To the Stitzes, calling it something else that oh by the way just happens to include a mosque is just so so different from actually building a mosque.

      • Norma Stitz August 17, 2013 / 10:06 pm

        Cluster

        Well now, if the overall number of mosques has increased then clearly the suppression of one mosque can’t be considered…uh, suppression.

        Then again, I heard a statistic that worldwide Islam is the fastest growing religion so maybe that ccounts for the 74% increase.

        Anyhoo, the point ws that Mark asked for an example where he supported inhibiting a Muslim’s religion and, for the members of that New York flock, he dd support such suppression.

      • Norma Stitz August 17, 2013 / 10:07 pm

        Amazona, I applaud your one word response. I didn’t read it, but I applaud it.

      • Amazona August 17, 2013 / 10:12 pm

        “Amazona, I applaud your one word response. I didn’t couldn’t read it, but I applaud it.”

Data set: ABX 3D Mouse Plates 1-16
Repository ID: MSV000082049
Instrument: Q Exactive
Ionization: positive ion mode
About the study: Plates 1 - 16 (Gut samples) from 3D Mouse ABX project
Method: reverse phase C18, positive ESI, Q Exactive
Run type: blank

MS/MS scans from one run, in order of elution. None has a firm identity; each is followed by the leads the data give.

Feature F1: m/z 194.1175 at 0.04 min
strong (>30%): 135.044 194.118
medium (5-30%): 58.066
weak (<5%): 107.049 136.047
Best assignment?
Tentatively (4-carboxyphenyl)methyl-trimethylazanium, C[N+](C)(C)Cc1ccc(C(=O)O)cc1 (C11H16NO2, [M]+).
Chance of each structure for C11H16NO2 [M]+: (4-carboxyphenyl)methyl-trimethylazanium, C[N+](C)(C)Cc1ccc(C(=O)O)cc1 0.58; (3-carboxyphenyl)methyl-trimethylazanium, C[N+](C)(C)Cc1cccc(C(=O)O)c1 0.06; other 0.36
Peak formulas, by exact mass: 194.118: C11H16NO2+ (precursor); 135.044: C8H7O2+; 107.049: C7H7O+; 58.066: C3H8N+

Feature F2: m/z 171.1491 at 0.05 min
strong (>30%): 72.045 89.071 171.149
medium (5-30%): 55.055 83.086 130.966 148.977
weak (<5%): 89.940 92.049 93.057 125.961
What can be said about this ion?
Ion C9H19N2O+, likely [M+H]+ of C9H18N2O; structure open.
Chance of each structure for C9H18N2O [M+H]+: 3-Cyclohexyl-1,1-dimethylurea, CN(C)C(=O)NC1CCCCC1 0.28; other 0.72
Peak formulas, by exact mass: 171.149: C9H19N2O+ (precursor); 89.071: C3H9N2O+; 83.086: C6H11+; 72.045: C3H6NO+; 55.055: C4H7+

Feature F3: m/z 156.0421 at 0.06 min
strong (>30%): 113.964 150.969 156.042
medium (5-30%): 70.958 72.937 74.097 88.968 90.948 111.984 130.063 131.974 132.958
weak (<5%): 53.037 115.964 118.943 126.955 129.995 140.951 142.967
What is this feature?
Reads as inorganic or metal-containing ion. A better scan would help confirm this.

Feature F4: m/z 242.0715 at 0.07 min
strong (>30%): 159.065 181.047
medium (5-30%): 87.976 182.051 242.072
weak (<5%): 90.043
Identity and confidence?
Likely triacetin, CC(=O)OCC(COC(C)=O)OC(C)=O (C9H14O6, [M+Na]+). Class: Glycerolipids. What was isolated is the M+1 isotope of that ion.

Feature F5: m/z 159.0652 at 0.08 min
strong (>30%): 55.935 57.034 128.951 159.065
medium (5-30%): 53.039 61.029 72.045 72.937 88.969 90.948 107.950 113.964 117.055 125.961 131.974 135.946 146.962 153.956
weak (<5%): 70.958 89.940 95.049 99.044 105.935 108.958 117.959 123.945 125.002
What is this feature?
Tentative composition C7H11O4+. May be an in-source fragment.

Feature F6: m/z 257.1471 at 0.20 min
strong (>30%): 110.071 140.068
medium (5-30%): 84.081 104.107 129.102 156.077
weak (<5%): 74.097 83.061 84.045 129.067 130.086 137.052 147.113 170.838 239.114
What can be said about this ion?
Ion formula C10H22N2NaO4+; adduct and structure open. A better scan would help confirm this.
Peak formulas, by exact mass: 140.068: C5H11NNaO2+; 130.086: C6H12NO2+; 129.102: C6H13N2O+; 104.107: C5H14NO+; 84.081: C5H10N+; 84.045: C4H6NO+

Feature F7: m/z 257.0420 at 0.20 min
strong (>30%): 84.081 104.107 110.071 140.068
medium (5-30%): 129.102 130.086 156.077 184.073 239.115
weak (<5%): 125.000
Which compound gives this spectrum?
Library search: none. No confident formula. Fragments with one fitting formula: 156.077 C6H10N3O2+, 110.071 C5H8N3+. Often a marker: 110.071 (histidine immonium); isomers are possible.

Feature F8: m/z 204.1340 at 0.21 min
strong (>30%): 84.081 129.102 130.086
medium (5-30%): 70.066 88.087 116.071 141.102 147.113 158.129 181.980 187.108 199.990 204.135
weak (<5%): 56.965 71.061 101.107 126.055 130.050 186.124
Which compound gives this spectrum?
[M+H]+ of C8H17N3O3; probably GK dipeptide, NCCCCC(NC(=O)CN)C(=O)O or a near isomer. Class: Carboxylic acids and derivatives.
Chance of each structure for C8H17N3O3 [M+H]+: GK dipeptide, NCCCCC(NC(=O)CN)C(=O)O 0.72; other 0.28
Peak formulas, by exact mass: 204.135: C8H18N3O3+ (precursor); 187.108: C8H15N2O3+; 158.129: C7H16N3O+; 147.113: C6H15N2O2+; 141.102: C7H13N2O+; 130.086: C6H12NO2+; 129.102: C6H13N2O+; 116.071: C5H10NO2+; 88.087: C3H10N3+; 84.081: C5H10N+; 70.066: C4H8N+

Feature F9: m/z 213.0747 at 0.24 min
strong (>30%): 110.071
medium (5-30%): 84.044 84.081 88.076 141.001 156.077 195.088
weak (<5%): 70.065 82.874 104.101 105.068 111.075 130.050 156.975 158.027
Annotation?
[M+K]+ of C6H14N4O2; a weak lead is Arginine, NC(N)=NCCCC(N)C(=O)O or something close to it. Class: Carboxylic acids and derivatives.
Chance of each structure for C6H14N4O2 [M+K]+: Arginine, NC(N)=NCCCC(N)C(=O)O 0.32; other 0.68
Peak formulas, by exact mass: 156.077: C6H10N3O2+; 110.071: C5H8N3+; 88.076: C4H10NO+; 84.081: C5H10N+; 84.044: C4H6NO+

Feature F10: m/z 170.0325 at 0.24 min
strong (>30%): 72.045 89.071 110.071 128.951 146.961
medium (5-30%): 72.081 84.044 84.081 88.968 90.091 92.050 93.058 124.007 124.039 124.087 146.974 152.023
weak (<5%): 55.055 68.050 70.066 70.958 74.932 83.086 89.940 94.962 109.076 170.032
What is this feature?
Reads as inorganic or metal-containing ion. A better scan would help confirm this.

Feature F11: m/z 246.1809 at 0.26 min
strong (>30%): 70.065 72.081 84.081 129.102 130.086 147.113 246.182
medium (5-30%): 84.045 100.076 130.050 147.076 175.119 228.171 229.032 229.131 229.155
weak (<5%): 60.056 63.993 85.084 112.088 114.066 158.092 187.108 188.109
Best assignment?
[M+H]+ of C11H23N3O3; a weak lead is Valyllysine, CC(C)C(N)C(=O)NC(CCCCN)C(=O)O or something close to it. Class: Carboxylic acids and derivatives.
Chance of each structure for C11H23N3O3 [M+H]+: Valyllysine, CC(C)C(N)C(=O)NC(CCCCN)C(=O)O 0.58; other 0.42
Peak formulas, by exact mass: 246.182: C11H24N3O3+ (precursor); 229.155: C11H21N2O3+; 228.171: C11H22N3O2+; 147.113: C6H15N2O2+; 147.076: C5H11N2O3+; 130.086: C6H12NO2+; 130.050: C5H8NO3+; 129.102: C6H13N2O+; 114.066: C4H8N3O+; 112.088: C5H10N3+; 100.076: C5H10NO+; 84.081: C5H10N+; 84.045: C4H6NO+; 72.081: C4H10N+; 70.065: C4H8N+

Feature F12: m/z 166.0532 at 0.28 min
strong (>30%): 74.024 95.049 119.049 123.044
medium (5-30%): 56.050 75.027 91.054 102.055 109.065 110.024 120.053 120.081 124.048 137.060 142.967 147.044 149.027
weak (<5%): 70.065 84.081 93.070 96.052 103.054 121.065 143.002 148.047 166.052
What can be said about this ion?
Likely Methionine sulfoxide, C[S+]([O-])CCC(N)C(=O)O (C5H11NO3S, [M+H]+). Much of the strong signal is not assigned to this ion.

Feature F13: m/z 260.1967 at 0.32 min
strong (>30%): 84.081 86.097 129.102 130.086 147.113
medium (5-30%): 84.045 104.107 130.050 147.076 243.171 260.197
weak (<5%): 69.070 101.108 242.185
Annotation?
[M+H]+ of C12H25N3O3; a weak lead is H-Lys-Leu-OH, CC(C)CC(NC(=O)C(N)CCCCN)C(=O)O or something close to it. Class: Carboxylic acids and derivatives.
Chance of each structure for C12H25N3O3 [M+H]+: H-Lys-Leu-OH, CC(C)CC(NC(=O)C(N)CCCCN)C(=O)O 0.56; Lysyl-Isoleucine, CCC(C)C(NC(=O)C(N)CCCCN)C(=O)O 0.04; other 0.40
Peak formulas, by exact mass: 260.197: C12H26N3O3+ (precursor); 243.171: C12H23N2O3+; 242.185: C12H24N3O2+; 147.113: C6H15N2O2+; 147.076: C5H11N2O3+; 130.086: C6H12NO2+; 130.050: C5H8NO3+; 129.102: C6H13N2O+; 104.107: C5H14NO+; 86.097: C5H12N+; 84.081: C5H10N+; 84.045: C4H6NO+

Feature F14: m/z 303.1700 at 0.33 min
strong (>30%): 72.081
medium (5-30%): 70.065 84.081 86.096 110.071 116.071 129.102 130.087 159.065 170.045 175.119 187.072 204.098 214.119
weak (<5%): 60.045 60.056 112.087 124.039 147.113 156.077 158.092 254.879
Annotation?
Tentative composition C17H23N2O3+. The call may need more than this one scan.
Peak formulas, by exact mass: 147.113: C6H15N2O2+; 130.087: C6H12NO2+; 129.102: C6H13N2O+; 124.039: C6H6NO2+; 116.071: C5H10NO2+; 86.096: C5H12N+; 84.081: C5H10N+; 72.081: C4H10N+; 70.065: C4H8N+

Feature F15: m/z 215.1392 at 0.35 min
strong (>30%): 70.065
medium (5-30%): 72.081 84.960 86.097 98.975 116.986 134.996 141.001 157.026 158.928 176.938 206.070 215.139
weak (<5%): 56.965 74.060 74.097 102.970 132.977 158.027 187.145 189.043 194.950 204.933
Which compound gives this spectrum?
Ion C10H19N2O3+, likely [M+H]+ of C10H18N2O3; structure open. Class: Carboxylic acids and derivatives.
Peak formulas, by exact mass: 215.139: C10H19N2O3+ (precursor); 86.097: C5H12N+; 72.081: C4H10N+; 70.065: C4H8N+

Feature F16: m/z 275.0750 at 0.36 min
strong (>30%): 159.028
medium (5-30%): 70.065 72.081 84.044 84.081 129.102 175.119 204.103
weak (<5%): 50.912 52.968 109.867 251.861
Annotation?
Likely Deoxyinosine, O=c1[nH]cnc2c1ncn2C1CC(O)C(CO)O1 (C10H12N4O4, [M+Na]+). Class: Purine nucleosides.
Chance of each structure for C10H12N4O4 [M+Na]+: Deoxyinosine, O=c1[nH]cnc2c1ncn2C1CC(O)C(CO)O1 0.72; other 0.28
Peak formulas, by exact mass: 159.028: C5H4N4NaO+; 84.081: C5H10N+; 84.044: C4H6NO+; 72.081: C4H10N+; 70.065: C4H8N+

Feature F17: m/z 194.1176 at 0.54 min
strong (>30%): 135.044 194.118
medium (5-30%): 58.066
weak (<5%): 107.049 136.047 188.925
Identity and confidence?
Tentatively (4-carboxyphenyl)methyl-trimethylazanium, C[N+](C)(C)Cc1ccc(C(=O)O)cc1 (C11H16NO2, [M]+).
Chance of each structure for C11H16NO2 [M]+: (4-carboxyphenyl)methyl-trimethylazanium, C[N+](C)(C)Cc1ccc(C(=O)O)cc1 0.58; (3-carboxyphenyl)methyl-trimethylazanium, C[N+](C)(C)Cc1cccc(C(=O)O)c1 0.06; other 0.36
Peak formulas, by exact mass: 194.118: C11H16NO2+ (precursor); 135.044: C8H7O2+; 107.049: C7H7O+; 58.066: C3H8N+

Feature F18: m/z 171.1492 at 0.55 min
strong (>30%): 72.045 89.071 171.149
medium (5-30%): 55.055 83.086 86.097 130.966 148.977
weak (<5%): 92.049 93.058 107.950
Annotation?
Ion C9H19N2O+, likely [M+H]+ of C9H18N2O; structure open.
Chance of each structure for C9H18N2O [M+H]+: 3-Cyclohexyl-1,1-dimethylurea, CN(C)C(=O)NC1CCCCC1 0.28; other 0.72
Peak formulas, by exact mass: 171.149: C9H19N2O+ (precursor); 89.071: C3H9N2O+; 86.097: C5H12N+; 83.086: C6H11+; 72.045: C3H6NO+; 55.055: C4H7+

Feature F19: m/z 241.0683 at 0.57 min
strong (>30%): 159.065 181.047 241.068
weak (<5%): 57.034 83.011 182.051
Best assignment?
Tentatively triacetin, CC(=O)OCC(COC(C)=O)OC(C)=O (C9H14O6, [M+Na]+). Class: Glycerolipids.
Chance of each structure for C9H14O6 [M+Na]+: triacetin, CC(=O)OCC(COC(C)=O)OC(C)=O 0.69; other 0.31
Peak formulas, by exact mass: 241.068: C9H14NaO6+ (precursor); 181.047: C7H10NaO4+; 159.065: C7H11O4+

• Cluster August 17, 2013 / 10:26 pm

        Norma,

        Objecting to the construction of a Mosque on sensitive grounds is NOT suppressing the practice of their Faith. Good gracious I can’t believe you actually said that.

      • M. Noonan August 17, 2013 / 11:12 pm

        Cluster,

        That is the point I made back in 2010 – that the building of the mosque, in and of itself, is not a problem, but the perception among that element in Islam which does seek our deaths would be that we’re craven. Allowing the Ground Zero mosque is less an exercise in tolerance than a device almost certain to increase the confidence of the Islamists…and thus their attacks upon us. If it is built, it will eventually be paid for in blood – the blood of Muslims and the blood of non-Muslims. Wise Muslims who do wish to live in peace can see this.

        There is never any sense in giving gratuitous insult – or in inciting passionate feeling. In the end, no one can really stop such a mosque from being built, but to build it is an act of unwisdom.

      • Norma Stitz August 17, 2013 / 10:40 pm

        The Romans didn’t allow Christian churches for the good of the Roman people, making them create churches in catacombs. I wonder if St. Peter would have agreed with you that suppressing churches for “sensitive grounds” was not suppressing his religion.